Sarcopterygian Puke and Ornithopod Gastroliths

Yesterday’s somewhat silly post about Ventastega and ERV reminded me of a couple of interesting pictures that I have recently stumbled across.


The first comes, coincidentally, from an article by Blom, Clack, Ahlberg, and Friedman called Devonian vertebrates from East Greenland: a review of faunal composition and distribution (GEODIVERSITAS • 2007 • 29 (1):119-141). Blom et al describe the situation thus:

A patch of disarticulated spines on specimen MGUH f.n. 155 has been found in association with what seems to be a tetrapod bone, possibly an interclavicle, suggesting that a larger predator, presumably a sarcopterygian such as Eusthenodon, might have regurgitated these remains.

In other words, fish puke…
Here is the picture Fig. 5. — Patch of vertebrate remains containing acanthodian fin spines and scales, and possible interclavicle of a tetrapod (MGUH f.n. 155): A, overview; B, Acanthodidae indet., close up of spine. Scale bars: A, 1 cm; B, 0.5 cm.
The second comes from an article by Ignacio Cerda called Gastroliths in an ornithopod dinosaur (Acta Palaeontologica Polonica 53 (2): 351-355, 2008). You can find out more about gastroliths here. Cerda’s article identifies several fossils as gastrolith and these are the first gastoliths associated with ornithopod dinosaurs.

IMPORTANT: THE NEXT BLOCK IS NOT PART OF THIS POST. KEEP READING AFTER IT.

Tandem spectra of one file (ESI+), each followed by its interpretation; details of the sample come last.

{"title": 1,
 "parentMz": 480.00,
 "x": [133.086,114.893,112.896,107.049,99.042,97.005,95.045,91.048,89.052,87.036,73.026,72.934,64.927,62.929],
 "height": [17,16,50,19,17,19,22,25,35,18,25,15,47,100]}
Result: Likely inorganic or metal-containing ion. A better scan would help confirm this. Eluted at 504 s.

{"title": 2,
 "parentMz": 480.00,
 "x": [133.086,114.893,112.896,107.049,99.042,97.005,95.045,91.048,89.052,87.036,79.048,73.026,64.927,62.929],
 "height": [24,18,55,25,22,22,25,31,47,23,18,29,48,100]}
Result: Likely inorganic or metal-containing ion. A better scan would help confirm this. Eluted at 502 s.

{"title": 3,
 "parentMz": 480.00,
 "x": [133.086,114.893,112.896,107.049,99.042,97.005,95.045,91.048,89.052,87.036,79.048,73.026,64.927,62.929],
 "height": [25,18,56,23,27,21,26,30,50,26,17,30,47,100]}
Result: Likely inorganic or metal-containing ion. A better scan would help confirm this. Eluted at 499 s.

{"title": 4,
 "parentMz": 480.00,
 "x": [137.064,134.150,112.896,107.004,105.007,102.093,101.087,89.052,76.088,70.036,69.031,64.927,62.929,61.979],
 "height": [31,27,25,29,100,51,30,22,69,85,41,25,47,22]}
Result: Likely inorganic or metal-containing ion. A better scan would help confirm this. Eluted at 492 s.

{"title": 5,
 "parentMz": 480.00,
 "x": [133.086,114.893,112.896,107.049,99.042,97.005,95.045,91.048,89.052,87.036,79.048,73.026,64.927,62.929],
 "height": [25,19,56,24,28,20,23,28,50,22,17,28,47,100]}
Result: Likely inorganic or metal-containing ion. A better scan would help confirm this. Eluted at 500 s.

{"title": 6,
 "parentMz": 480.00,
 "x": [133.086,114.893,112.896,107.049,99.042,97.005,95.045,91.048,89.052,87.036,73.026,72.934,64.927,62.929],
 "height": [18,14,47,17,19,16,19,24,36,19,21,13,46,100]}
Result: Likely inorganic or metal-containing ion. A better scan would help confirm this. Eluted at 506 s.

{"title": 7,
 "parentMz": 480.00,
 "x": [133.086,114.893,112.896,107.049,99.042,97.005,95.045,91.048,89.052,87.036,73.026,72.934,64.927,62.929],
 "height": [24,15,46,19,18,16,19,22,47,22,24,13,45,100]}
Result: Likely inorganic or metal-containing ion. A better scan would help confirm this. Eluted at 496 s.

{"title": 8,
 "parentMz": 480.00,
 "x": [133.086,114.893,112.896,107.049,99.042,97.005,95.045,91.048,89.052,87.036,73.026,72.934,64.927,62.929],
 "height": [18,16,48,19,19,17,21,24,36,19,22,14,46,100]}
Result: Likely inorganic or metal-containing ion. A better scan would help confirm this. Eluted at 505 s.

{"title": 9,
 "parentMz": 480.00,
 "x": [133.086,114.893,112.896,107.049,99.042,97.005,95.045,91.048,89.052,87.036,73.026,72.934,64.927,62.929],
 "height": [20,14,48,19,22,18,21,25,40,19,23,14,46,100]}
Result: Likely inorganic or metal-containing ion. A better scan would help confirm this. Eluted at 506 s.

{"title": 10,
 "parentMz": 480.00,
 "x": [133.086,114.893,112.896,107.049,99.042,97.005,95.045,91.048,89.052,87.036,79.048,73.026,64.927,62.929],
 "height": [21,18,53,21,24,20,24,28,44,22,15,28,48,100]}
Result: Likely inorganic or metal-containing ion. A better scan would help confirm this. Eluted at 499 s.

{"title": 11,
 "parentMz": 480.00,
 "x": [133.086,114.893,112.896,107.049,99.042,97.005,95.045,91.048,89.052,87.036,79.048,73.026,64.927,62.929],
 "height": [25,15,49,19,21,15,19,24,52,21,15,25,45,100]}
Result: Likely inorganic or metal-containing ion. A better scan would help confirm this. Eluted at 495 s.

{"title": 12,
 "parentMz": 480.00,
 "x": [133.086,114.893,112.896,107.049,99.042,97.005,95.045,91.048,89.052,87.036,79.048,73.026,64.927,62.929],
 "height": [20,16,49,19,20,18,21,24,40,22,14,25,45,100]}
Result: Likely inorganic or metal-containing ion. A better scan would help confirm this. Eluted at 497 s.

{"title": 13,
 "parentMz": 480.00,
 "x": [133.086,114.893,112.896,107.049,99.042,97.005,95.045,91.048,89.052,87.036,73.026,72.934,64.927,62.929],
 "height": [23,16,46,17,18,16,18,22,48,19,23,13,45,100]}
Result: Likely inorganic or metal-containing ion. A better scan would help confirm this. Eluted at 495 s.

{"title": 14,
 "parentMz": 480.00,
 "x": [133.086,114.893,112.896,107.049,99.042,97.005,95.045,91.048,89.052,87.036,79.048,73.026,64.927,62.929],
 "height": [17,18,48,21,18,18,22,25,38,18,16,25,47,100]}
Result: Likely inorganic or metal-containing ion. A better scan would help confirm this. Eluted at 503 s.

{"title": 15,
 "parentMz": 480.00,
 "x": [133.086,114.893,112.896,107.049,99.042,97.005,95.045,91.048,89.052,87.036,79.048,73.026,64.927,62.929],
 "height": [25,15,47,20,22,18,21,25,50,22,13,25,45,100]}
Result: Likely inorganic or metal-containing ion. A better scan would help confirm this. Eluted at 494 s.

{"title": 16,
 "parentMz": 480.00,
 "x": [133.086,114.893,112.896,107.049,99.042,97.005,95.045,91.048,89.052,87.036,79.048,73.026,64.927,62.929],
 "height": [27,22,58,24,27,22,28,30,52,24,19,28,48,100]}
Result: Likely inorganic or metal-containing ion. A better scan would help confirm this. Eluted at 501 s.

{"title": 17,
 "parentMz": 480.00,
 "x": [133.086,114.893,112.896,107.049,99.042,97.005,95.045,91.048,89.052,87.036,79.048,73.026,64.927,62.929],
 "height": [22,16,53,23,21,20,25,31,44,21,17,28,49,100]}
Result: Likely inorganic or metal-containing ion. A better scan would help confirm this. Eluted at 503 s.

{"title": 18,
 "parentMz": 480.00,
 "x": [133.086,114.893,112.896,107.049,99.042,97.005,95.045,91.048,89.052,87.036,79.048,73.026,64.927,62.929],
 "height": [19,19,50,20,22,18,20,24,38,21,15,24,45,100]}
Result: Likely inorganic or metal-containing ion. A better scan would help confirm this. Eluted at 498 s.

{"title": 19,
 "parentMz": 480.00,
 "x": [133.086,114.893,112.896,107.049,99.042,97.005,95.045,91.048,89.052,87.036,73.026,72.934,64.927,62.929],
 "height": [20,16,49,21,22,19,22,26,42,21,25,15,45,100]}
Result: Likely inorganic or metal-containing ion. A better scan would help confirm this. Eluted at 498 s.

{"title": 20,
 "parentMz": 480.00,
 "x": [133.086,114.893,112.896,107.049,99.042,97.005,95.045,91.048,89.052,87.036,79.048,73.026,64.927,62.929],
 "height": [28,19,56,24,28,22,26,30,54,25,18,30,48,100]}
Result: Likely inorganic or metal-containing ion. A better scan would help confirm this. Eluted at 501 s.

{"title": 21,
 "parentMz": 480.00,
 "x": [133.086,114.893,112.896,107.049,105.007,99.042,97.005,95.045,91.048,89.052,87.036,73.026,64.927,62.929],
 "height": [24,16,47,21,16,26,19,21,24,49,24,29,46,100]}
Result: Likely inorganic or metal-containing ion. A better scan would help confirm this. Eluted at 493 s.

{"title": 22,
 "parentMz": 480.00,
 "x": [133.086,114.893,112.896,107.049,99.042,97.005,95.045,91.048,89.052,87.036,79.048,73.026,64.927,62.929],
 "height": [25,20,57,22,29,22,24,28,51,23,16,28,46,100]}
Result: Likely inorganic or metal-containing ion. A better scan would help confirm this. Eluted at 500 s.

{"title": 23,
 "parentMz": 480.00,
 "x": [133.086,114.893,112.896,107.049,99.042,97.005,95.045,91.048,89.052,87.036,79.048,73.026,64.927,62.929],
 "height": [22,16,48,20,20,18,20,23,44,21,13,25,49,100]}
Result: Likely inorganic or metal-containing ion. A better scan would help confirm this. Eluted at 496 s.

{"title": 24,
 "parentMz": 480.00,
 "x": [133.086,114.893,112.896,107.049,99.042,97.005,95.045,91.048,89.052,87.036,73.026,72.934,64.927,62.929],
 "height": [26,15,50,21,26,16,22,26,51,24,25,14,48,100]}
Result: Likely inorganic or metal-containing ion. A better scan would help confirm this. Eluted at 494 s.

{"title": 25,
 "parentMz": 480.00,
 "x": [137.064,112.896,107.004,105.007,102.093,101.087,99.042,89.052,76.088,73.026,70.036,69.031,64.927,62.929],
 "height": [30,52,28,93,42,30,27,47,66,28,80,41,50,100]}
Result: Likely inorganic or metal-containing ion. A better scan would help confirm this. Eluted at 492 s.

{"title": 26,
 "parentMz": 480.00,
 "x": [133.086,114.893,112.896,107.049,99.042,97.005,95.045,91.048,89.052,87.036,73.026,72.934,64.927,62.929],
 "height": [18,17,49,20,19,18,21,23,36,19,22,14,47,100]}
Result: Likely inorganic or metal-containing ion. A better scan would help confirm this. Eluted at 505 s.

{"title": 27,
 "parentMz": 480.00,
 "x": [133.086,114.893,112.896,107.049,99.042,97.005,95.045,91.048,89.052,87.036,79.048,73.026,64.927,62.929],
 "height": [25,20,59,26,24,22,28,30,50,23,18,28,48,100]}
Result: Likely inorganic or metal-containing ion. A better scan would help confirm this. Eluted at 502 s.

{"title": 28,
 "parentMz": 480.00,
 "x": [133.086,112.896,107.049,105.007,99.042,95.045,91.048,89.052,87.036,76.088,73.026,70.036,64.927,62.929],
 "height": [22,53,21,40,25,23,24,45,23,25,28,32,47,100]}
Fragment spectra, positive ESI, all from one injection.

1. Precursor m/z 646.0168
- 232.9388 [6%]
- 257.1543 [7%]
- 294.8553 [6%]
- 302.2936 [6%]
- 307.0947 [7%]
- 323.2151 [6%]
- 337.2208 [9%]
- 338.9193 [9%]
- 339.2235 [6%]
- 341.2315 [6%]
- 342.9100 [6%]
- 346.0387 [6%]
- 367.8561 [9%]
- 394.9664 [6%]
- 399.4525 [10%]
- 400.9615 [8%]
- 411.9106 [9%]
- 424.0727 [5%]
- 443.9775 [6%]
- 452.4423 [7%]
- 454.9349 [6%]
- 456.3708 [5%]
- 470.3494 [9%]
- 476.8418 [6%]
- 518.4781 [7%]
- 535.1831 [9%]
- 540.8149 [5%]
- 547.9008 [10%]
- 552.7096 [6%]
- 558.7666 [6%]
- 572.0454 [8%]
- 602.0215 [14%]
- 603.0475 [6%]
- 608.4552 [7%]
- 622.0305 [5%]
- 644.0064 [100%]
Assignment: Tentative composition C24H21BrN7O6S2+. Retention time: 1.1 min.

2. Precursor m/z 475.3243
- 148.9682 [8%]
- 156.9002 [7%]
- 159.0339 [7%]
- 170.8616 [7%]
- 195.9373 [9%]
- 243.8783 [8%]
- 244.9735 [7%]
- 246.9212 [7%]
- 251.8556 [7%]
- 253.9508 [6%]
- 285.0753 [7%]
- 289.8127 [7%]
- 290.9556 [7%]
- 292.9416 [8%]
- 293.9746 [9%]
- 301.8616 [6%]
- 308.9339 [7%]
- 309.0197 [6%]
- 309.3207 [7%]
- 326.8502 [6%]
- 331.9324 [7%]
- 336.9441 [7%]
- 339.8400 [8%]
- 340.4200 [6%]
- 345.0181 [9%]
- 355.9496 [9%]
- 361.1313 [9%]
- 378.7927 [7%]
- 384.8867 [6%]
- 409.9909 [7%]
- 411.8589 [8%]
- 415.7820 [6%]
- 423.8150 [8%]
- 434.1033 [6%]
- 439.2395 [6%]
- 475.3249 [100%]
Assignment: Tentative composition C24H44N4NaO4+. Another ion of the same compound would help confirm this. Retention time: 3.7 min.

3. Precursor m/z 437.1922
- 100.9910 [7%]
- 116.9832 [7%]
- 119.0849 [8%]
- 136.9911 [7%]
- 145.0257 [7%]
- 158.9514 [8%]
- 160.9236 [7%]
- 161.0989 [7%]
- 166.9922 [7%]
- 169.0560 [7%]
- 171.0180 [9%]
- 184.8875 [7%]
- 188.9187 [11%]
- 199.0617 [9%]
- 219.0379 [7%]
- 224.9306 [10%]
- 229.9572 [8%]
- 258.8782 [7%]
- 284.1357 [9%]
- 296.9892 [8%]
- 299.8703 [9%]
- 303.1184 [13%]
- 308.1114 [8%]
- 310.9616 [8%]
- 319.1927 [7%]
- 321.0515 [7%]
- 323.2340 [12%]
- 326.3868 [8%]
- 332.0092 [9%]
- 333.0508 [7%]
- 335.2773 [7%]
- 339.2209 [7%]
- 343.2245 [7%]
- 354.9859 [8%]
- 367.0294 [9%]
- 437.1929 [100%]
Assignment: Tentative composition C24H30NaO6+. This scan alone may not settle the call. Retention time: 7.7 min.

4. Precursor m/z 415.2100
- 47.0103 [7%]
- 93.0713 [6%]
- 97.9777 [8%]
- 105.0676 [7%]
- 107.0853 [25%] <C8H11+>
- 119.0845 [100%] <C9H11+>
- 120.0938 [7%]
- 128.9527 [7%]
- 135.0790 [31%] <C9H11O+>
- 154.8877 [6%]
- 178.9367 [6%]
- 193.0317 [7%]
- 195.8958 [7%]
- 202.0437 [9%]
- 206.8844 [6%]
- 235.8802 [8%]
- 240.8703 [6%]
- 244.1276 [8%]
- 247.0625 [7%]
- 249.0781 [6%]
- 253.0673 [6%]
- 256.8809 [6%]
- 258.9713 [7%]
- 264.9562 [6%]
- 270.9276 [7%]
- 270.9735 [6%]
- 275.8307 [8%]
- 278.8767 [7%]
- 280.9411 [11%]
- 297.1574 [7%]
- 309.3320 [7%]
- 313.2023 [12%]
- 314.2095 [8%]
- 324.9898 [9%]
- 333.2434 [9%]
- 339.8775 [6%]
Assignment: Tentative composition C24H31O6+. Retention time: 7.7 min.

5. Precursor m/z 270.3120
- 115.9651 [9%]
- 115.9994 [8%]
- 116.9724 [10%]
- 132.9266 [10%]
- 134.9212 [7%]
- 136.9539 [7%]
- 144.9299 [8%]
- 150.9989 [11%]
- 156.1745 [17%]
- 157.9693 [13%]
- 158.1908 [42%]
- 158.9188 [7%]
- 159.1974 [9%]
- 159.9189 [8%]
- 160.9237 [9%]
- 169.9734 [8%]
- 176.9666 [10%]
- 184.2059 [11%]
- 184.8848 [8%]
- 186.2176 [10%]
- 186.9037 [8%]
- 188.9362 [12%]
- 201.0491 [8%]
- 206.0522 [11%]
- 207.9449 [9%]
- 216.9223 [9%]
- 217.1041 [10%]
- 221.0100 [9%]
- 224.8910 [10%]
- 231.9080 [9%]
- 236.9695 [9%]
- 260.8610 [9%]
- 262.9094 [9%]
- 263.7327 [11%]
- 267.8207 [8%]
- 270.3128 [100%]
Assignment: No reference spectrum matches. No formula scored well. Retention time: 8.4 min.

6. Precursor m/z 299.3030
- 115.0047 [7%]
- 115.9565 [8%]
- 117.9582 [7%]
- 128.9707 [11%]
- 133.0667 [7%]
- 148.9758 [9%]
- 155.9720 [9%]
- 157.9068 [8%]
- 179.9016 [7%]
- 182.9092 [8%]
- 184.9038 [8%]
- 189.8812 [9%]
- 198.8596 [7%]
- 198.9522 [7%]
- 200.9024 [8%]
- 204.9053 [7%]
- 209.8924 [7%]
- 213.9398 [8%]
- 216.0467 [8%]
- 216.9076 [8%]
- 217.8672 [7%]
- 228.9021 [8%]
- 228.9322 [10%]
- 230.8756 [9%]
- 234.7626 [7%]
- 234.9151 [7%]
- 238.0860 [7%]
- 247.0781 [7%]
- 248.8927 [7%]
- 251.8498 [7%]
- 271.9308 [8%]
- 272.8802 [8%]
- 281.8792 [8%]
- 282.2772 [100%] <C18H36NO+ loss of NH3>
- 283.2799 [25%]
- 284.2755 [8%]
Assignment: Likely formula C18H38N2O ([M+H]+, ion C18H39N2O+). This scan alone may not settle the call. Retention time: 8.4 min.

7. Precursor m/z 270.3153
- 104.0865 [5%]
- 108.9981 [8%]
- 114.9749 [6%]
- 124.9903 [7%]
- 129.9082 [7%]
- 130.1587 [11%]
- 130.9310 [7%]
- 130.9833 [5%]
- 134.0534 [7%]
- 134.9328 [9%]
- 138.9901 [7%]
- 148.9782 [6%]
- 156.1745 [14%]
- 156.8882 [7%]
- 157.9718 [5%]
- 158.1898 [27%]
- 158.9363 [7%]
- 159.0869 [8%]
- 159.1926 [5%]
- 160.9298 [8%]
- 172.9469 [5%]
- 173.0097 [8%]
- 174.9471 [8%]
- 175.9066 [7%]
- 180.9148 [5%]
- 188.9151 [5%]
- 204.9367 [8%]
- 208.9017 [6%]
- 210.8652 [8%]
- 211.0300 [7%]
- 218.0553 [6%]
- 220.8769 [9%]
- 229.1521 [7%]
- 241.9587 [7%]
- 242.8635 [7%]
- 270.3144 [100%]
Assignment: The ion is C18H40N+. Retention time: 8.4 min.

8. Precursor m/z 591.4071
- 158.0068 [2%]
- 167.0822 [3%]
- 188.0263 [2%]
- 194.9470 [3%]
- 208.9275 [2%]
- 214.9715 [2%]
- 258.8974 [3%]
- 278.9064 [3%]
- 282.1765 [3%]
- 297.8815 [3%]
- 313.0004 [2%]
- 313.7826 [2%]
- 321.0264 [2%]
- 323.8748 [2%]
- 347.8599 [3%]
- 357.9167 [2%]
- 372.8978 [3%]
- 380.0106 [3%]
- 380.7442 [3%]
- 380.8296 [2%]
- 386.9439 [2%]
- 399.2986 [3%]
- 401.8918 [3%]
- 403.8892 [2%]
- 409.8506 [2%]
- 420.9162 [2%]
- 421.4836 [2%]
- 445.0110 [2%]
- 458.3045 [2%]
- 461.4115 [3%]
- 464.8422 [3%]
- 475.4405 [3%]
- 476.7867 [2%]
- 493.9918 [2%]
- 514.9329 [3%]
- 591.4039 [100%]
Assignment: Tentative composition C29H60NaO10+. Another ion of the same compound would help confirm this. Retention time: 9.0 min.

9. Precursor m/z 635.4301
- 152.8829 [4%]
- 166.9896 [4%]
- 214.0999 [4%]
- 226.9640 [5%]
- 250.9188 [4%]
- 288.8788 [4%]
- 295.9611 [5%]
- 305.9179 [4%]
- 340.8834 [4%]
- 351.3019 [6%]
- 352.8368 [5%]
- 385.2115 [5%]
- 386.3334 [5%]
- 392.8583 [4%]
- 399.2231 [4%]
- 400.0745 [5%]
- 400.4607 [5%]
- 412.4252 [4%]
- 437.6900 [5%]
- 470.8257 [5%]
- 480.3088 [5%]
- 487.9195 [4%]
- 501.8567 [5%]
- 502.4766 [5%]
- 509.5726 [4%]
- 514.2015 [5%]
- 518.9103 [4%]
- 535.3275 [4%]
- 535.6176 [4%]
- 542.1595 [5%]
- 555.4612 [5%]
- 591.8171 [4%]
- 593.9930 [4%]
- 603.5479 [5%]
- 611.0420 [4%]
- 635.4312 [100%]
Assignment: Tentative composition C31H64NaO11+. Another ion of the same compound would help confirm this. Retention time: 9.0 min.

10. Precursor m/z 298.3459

Here is the picture
Fig. 2. The ornithopod dinosaur Gasparinisaura cincosaltensis Coria and Salgado, 1996, MUCPv 213 from the Late Cretaceous Anacleto Formation of Patagonia. A. Forelimb bones and ribs. B. The longest gastrolith in contact with two right dorsal ribs. C. Cluster of gastroliths associated with the ribs. D. Scanning electron microphotograph of a gastrolith from metamorphic rock.
And don’t get me started on the idea of a fossil baculum!
Isn’t the fossil record wonderful!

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